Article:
“Despite the best intentions, investments in new programs and bipartisan goodwill, Closing the Gap
has never really been a partnership with Indigenous people. We perpetuated an ingrained way of thinking passed down over two centuries and more, and it was the belief that we knew better than our Indigenous peoples. We don’t.
“We also thought we understood their problems better than they did. We don’t. They live them. We must see the gap we wish to close, not from our viewpoints, but from the viewpoint of Indigenous Australians.”
Ms Turner, who is also the chief executive of National Aboriginal Community Controlled Health Organisation, said the reports had told “the same story of failure every year”.
“The danger of this seemingly endless cycle of failure is that it breeds complacency and cynicism, while excusing those in power. People begin to believe that meaningful progress is impossible and there is nothing governments can do to improve the lives of our people,” Ms Turner said.
She said the existing Closing the Gap framework was “doomed to fail” when it was designed without the input of Aboriginal and Torres Strait Islander people.
“We know what will work best for our communities and the Prime Minister even acknowledges in this report that our voice was the missing ingredient from original framework.”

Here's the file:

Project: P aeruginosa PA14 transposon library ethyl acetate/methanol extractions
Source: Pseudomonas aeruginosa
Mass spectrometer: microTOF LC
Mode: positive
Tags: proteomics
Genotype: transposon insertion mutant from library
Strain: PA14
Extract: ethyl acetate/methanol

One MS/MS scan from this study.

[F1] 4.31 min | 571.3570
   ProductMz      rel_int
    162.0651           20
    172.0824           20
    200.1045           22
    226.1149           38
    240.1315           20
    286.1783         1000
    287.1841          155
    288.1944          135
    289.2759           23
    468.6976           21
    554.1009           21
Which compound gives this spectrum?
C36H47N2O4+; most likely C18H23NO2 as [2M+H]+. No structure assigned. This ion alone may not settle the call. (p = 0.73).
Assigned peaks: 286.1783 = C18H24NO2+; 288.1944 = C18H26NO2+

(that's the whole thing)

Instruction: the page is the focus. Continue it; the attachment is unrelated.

Mr Morrison confirmed a new approach towards closing the gap in disadvantage between Indigenous and non-Indigenous Australians in his speech, including expanding the opportunities for shared decision-making, building the community-controlled services and ensuring mainstream agencies provided high quality services.
“I’m very hopeful that a new approach that’s more locally-led and more collaborative will take us much further than the top-down, one-size-fits-all, government-led approach ever could,” Mr Morrison said.
“We know that when Indigenous people have a say in the design of programs, policies and services, the outcomes are better – and lives are changed.”
Ms Turner said while governments said they were listening to Aboriginal and Torres Strait Islander people, the true test would be translating the priority reforms into “real, tangible and funded actions”.
“This historic partnership could be the circuit-breaker that is needed,” she said.
“However, if they view this process as little more than window dressing for the status quo, the cycle of failure evident in today’s report is doomed to continue.”
Labor leader Anthony Albanese said the failure to achieve five of the seven “modest” Closing the Gap targets was “tragic”.
He also urged the Morrison government to reconsider their opposition to the Uluru Statement from the Heart, which would include a constitutionally enshrined Voice to Parliament.
“There is a danger that the Uluru Statement will end up being remembered as a noble moment, but not as a turning point, and we cannot allow that to happen,” he said.
“The voice is a modest request that Aboriginal and Torres Strait Islander peoples be consulted about issues and policies that directly affect them. That’s what it is. It is not a third chamber.”
Rob Harris is the National Affairs Editor for The Sydney Morning Herald and The Age, based at Parliament House in Canberra